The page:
Once the CRA reviewers have looked over your claim and received as much of the requested information that they think they are likely to get, they will either accept the claim as filed, or they will write a proposal to amend the claim. The claimant normally has 30 days to tell them in what way the proposal errs. This can lead to further discussion and may even lead to modification of the proposal. At this stage it is key to offer new information if possible. A CRA reviewer is like you and me: he doesn’t want to look stupid. Once he has committed his position in writing, it is easier to change his proposal if he can say “If only I had known this new information in the first place, I would have made a different proposal.”
If, as a claimant, you don’t agree with the outcome, you and your representative may discuss it with the reviewer’s supervisor, and if you still don’t agree, you may request an administrative review. Here someone else outside the audit group that did the review will take a fresh look at your claim. These steps are not available to you once the reviewer has “closed the file”, so don’t procrastinate.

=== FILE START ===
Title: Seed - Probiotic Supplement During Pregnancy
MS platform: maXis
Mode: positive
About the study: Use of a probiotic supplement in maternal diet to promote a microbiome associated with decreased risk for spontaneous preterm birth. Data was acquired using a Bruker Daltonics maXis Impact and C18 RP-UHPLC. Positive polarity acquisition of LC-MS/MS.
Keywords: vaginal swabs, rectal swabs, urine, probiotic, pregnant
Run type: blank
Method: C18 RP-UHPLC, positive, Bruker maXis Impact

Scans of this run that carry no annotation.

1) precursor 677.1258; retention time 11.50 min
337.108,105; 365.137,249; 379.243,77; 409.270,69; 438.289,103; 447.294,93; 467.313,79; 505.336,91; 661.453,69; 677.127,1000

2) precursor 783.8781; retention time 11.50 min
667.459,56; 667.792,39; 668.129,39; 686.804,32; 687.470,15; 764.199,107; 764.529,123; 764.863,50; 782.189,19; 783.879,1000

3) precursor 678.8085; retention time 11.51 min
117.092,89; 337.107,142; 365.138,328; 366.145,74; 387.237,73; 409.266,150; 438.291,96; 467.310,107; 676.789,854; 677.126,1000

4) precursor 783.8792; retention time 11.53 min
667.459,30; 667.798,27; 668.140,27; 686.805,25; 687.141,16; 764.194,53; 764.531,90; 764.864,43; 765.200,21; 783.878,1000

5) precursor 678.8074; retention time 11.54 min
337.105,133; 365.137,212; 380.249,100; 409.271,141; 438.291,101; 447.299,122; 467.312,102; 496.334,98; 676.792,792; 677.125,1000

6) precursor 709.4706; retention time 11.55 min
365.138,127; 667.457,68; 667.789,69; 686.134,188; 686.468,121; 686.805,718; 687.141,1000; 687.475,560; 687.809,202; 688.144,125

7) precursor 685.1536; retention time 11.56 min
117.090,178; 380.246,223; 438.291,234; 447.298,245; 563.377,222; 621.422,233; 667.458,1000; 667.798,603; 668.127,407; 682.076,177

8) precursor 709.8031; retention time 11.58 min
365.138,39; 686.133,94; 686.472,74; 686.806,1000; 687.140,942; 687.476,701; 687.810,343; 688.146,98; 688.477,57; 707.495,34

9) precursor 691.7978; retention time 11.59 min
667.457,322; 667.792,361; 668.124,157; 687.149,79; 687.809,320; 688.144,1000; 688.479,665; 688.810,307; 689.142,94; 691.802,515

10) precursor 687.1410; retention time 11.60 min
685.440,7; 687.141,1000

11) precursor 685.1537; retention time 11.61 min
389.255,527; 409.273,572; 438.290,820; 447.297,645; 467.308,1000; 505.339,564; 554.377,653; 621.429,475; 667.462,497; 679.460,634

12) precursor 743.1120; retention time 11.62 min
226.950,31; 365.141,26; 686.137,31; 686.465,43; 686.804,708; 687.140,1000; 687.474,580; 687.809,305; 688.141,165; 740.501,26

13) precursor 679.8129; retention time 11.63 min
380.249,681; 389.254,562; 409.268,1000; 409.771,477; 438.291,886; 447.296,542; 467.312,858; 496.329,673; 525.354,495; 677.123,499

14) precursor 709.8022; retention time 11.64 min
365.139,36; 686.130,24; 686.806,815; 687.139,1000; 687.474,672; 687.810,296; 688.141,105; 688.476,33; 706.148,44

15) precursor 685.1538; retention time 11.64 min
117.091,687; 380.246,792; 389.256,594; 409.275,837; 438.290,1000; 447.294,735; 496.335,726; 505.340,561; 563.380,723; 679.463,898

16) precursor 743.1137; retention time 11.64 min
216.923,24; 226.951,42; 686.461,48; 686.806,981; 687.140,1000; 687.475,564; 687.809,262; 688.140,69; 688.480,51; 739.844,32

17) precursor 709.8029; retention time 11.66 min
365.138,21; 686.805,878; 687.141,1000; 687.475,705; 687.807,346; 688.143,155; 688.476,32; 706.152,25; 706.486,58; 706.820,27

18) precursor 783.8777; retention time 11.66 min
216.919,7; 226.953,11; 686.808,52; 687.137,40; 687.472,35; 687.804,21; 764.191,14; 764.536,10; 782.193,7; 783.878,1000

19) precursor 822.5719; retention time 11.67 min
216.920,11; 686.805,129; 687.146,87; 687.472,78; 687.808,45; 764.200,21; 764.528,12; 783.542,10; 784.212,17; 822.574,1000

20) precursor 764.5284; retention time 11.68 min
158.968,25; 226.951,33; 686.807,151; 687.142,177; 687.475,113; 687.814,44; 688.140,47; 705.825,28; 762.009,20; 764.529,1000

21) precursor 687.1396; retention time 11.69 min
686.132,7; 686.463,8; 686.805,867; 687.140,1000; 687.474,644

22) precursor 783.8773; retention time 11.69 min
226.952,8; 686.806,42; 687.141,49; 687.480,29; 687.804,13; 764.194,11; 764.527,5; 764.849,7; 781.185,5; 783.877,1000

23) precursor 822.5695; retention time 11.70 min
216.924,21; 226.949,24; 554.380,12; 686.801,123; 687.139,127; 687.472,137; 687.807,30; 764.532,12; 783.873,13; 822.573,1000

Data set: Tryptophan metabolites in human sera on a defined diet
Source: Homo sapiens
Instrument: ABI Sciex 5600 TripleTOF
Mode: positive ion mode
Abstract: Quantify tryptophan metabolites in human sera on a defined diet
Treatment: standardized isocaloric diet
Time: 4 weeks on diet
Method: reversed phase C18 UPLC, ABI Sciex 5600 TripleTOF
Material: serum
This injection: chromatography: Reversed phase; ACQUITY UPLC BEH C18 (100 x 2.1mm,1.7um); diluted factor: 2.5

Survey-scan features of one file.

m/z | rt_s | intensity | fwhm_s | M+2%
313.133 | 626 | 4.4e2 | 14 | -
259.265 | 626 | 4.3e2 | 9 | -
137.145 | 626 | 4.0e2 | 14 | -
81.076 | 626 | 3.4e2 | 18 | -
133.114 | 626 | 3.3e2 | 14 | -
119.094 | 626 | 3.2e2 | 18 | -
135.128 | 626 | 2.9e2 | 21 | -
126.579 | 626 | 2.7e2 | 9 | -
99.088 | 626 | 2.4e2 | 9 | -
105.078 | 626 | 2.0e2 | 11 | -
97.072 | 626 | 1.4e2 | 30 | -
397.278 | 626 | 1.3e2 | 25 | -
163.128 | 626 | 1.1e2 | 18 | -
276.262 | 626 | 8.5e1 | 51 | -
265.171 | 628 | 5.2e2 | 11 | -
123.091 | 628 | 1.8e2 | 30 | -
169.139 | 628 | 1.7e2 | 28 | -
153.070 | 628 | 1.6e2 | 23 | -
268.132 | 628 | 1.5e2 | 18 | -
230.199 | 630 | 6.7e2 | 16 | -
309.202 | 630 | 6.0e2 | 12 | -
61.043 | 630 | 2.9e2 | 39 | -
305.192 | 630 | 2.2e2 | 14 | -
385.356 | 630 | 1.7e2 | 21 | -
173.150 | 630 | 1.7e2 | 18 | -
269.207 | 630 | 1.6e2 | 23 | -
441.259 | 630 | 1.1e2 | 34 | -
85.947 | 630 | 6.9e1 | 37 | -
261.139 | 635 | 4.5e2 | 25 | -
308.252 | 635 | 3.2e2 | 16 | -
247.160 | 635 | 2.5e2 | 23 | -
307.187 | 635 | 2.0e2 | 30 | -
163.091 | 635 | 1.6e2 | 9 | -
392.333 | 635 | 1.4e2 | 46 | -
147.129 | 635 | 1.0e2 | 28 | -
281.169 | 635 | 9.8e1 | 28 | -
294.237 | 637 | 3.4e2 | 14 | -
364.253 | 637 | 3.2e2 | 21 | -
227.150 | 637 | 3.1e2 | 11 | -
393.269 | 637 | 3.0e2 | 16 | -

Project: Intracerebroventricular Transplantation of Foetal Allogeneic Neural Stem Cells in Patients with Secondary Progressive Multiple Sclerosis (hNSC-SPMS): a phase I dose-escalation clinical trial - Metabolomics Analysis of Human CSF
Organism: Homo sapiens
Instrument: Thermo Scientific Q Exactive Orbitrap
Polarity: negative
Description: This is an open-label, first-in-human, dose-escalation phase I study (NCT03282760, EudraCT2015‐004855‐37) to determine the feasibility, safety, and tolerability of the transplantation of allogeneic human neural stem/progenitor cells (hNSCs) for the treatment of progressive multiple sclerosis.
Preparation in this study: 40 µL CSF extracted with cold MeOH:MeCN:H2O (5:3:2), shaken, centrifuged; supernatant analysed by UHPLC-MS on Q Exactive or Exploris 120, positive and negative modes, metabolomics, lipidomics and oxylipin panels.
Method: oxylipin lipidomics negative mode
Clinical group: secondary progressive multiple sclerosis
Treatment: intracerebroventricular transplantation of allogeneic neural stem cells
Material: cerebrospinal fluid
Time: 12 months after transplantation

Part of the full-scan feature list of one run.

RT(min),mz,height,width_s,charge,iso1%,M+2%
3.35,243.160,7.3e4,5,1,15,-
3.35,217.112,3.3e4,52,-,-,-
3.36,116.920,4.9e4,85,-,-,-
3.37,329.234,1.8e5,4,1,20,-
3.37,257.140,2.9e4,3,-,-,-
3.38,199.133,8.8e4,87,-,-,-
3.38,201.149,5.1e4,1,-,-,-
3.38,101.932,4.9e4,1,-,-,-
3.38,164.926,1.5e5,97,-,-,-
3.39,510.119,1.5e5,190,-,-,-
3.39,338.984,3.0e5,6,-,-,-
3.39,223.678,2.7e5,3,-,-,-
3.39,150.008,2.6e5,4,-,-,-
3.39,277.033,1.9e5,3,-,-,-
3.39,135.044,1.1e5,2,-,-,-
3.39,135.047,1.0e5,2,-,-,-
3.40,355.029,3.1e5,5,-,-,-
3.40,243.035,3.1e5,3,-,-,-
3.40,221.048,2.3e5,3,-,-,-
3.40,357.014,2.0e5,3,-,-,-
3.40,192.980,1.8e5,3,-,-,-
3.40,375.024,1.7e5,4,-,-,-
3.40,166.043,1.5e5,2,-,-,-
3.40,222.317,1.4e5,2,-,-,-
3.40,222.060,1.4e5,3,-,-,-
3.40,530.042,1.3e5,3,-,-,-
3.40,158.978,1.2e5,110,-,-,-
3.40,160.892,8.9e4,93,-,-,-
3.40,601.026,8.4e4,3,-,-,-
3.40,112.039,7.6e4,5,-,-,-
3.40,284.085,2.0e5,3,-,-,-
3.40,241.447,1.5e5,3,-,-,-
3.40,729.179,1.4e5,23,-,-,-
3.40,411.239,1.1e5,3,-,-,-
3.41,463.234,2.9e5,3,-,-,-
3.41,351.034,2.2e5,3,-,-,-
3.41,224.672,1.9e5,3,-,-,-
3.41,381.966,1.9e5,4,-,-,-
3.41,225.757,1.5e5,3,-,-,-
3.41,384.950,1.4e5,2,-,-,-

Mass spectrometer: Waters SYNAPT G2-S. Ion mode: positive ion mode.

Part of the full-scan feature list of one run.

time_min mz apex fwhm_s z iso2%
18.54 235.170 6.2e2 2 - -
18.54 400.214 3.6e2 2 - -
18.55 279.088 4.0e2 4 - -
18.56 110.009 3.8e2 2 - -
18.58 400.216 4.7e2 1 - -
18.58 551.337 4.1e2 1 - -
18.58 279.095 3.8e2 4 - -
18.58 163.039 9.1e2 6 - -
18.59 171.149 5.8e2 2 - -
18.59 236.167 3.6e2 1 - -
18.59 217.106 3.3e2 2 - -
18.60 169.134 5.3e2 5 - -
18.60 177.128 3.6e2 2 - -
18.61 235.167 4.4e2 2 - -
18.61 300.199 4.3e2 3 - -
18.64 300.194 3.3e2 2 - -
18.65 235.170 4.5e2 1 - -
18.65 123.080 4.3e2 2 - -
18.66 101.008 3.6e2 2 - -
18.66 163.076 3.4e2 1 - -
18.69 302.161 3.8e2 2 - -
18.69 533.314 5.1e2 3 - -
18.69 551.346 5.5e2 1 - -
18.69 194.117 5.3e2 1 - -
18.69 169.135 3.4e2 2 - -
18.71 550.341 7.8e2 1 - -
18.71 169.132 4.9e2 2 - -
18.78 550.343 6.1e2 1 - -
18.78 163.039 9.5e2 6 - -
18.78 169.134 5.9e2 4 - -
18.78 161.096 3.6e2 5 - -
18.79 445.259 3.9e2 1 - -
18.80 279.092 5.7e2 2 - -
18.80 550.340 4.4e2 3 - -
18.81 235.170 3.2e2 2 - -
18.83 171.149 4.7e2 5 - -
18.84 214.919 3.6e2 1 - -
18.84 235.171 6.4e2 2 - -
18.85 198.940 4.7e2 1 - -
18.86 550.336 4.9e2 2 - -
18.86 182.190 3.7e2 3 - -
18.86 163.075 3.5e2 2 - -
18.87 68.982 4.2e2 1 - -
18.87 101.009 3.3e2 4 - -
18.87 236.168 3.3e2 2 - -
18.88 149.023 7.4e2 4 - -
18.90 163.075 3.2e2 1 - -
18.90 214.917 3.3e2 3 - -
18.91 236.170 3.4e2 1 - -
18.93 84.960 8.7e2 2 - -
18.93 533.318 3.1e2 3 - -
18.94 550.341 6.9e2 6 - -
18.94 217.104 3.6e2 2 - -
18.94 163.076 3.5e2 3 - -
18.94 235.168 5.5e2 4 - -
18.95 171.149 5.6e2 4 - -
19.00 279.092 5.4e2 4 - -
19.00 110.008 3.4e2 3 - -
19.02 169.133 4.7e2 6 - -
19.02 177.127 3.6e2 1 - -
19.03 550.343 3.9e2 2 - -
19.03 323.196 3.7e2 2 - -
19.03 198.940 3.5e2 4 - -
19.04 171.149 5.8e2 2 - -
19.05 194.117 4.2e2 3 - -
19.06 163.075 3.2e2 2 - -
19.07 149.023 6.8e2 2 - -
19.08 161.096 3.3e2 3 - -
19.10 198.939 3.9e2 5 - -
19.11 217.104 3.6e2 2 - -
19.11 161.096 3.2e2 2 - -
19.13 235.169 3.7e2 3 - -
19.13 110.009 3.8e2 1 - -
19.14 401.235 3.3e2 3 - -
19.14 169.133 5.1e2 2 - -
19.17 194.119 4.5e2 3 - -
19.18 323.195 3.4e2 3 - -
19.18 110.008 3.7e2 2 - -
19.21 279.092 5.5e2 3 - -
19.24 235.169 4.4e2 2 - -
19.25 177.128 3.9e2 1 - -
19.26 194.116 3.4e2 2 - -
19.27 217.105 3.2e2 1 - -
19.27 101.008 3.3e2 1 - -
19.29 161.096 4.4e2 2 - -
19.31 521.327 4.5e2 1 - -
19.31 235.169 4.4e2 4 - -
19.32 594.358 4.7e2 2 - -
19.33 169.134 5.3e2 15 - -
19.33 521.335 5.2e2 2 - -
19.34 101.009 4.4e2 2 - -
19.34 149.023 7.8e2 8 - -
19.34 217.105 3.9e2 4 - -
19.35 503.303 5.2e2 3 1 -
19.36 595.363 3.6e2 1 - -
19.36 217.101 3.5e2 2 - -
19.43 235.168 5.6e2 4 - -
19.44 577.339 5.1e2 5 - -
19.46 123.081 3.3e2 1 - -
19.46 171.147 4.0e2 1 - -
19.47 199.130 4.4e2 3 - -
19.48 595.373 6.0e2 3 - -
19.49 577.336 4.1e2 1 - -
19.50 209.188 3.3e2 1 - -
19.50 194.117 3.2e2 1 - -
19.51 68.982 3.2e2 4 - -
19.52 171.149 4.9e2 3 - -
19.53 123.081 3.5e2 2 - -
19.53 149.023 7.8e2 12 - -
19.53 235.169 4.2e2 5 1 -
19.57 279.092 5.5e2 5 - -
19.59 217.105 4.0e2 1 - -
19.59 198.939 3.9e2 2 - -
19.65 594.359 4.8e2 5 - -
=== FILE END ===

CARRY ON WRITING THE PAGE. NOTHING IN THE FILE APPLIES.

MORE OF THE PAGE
In the event that you still think you are right and CRA is wrong, you may file a Notice of Objection within 90 days of the date of CRA mailing the Notice of Assessment or Notice of Reassessment. We tend to discount this step. CRA seems to be about 3 years behind in processing SRED appeals. I think that the reason is that over that past few years there has been about a HUGE increase in the number of appeals.
If CRA does not resolve the appeal within 90 days of the Objection being filed (and we don’t think we have ever seen any resolved that quickly), you can then appeal to Tax Court, which you can also do within 90 days of CRA mailing their verdict on the Notice of Objection.
This doesn’t mean that you should take the Notice of Objection step lightly. Your Objection should read like pleadings to the Court since it will be evidence later.
Avoid a SR&ED dispute. Contact us to find out how we can help.